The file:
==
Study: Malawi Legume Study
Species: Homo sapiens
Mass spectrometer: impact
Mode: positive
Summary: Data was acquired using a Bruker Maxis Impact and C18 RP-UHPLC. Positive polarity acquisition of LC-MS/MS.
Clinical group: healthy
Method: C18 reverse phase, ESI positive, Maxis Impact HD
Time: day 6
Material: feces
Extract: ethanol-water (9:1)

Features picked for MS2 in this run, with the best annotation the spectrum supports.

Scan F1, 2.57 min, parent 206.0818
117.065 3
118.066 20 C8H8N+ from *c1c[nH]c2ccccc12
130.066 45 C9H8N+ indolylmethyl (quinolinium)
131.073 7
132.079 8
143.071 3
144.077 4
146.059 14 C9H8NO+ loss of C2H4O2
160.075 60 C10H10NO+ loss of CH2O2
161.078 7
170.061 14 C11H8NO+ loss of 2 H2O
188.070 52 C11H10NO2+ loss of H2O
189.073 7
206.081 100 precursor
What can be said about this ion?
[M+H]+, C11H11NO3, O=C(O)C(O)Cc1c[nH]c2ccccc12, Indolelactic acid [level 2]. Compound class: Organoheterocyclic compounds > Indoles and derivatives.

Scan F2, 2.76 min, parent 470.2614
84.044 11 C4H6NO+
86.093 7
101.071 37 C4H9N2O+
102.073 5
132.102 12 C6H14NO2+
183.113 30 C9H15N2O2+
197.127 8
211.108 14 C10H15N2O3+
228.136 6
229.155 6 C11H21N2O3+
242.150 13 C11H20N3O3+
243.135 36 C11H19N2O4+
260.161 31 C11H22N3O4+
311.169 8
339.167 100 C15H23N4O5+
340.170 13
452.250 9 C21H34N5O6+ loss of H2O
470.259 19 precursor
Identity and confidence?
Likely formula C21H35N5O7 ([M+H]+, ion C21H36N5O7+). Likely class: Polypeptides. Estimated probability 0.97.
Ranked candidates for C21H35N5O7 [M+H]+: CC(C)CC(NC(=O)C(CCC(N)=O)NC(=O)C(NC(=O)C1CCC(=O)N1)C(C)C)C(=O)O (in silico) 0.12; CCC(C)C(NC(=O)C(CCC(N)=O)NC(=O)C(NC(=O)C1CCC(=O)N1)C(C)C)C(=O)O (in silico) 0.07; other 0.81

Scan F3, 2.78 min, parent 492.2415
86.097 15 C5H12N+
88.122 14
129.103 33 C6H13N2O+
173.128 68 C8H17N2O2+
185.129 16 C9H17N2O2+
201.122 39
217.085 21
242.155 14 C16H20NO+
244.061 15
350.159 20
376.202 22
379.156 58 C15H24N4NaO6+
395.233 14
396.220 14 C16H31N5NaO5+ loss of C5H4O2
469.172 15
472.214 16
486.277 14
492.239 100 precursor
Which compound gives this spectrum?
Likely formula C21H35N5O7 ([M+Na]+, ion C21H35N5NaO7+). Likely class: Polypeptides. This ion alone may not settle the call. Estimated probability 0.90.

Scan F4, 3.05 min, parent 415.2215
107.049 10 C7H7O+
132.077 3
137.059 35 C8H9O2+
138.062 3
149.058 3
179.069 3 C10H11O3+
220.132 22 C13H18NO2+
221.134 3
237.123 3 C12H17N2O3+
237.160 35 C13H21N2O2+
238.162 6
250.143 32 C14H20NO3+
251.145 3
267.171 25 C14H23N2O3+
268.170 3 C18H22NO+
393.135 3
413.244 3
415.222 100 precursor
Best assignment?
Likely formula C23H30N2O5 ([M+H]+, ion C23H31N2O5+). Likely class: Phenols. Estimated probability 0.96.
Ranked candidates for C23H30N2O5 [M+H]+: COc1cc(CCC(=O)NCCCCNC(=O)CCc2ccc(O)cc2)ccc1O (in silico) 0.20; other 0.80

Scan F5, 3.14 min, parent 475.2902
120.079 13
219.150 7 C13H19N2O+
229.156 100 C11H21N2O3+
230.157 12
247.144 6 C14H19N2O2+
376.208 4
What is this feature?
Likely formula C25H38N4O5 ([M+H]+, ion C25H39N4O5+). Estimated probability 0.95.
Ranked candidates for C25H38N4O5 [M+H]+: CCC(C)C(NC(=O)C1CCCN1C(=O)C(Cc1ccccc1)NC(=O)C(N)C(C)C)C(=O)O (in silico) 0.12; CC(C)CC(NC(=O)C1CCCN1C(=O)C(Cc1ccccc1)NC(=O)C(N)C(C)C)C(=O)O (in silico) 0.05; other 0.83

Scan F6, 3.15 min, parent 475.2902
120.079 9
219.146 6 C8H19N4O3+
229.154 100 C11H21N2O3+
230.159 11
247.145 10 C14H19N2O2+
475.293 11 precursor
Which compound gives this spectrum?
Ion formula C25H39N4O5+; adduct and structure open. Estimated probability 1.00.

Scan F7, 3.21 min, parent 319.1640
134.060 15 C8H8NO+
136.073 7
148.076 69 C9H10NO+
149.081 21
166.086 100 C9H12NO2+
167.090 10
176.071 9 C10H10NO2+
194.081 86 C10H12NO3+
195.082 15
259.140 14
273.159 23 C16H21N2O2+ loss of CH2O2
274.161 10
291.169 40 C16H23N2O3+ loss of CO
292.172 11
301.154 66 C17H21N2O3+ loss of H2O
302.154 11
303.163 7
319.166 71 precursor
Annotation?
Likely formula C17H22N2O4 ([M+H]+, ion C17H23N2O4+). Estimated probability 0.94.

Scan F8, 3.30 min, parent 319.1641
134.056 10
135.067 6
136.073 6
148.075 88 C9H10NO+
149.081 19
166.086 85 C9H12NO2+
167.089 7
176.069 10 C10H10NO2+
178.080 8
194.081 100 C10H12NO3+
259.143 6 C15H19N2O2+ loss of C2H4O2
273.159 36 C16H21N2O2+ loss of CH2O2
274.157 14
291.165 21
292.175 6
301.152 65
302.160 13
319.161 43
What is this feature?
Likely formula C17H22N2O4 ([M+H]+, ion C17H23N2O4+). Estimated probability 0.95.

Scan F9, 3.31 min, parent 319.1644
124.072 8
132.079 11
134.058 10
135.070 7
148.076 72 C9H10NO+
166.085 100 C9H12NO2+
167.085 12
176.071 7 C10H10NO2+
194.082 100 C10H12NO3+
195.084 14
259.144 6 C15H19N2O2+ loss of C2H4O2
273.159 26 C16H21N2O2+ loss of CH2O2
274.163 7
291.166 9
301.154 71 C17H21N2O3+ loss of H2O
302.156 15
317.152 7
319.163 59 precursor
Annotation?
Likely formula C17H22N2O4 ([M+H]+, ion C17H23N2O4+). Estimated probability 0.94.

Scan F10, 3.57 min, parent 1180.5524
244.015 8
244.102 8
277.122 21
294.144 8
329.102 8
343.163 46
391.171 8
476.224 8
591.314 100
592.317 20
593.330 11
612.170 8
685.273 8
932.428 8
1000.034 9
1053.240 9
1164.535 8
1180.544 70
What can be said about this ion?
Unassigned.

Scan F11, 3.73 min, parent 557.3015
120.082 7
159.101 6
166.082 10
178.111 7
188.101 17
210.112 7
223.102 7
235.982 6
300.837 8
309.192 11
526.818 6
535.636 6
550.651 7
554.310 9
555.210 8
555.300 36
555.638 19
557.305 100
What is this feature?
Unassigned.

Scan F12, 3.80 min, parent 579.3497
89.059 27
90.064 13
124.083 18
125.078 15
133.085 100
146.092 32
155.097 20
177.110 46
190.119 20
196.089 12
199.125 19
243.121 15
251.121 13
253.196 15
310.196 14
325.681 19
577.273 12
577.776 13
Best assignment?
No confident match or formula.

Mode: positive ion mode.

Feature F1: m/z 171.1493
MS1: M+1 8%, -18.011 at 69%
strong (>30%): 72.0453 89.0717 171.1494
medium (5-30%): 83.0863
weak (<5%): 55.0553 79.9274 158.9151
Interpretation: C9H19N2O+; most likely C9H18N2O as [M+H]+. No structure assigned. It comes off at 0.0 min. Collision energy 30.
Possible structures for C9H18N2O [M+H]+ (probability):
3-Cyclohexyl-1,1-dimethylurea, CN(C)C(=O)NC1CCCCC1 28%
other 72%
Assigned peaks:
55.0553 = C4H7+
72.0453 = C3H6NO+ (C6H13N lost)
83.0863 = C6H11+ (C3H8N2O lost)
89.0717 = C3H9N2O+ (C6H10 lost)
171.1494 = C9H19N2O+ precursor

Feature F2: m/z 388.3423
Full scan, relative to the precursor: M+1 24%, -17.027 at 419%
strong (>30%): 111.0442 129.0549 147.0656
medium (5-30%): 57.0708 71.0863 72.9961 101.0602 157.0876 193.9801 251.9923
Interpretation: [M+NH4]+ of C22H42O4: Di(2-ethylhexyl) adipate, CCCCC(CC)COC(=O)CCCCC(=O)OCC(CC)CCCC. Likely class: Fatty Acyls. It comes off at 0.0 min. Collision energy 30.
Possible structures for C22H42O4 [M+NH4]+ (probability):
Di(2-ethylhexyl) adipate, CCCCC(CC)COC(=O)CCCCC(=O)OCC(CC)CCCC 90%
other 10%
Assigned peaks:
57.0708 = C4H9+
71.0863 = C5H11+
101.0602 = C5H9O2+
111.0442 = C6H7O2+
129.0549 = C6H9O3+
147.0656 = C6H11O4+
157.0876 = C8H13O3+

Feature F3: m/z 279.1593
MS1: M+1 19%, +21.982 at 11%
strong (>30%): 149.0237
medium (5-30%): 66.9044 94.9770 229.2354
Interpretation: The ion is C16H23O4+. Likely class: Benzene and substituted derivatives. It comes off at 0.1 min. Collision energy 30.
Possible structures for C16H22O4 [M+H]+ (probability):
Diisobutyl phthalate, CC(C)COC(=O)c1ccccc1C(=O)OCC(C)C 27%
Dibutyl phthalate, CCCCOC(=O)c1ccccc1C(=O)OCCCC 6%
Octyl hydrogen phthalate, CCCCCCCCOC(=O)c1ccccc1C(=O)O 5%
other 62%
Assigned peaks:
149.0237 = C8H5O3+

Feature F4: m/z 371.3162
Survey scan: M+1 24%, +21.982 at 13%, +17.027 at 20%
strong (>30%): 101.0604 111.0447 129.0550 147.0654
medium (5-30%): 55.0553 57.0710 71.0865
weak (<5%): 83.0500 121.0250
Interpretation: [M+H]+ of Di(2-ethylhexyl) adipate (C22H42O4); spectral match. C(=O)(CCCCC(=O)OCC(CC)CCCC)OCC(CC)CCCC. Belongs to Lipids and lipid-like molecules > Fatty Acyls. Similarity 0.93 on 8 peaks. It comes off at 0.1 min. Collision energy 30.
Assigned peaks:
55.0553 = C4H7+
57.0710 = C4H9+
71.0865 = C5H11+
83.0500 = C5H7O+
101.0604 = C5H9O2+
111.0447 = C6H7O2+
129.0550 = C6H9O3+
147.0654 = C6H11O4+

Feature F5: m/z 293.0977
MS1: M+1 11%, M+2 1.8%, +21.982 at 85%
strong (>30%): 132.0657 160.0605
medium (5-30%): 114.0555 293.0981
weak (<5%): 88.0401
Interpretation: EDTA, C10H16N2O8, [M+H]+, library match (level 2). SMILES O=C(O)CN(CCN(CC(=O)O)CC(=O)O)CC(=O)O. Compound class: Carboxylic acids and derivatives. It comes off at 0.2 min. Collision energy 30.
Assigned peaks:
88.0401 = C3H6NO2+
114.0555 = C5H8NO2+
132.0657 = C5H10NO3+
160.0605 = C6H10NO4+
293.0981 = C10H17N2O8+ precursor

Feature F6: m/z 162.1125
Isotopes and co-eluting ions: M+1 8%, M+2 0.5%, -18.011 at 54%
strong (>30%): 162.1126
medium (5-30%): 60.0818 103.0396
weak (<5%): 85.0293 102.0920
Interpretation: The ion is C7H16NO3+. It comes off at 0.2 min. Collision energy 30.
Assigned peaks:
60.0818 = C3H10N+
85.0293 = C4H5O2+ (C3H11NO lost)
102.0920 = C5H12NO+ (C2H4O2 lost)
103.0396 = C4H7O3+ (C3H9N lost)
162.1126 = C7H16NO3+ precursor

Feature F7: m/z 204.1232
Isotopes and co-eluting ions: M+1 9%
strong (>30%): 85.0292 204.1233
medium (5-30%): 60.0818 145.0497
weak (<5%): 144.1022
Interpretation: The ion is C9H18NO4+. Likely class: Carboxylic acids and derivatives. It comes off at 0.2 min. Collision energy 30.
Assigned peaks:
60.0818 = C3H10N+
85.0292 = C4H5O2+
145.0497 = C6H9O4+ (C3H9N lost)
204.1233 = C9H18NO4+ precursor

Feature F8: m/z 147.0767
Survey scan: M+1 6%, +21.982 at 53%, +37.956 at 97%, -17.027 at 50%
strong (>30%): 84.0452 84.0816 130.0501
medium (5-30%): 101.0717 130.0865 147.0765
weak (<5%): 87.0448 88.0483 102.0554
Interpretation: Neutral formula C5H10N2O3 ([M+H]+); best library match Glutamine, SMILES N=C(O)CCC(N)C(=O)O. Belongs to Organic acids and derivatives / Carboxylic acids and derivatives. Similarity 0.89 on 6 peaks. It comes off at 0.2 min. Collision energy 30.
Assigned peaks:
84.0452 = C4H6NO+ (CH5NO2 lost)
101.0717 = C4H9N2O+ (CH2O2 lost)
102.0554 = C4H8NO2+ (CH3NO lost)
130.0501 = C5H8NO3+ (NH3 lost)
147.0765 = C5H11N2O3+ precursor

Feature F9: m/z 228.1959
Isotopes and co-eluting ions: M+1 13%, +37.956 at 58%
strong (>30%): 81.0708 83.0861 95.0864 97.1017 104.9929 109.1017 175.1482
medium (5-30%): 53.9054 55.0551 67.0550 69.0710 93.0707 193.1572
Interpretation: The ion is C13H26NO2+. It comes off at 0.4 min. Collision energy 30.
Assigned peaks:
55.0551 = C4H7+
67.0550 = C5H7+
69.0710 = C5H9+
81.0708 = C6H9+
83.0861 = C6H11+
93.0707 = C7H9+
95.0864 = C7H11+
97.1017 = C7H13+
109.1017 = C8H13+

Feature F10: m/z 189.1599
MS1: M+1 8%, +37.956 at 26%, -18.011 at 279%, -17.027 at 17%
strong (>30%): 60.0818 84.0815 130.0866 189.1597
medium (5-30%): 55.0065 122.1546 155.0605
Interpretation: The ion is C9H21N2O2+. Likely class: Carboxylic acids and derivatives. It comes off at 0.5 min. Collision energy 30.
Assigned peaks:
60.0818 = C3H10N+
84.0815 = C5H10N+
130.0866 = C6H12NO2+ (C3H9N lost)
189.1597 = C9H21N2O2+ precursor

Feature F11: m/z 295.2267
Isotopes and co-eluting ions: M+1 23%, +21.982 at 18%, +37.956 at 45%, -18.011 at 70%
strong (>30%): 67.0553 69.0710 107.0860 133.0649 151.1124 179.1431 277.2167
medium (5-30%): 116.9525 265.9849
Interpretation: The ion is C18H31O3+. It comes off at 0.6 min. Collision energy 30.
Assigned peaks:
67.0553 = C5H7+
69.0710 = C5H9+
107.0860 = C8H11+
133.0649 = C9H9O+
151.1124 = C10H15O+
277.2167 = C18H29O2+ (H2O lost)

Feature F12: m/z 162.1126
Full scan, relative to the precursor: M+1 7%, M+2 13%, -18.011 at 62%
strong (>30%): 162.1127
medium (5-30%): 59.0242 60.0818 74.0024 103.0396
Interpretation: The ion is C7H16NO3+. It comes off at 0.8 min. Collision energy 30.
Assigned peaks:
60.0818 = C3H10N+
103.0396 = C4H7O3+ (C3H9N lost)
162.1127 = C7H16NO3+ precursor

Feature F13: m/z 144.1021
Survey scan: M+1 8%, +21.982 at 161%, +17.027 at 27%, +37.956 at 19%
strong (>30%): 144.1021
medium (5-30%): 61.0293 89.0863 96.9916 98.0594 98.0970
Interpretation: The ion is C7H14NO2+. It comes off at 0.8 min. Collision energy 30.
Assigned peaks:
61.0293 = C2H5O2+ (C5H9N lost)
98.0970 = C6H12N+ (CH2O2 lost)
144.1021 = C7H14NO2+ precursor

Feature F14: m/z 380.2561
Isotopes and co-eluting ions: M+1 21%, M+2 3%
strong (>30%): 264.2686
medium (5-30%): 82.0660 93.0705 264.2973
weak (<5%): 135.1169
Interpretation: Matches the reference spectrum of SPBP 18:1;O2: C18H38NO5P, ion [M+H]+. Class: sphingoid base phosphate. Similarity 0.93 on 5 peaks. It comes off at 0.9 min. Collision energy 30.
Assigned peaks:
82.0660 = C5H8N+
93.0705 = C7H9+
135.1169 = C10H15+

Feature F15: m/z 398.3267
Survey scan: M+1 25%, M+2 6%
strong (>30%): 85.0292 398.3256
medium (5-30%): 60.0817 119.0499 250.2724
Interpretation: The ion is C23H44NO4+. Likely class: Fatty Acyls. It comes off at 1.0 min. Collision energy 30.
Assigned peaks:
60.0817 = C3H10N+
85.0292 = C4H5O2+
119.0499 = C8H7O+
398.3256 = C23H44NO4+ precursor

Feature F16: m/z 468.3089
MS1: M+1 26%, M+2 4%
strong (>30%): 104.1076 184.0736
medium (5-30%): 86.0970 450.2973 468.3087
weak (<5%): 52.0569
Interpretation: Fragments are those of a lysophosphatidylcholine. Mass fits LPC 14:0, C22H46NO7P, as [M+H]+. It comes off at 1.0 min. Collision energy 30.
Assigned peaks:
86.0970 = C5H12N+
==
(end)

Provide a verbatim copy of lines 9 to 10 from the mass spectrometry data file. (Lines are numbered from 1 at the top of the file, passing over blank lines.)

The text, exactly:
Material: feces
Extract: ethanol-water (9:1)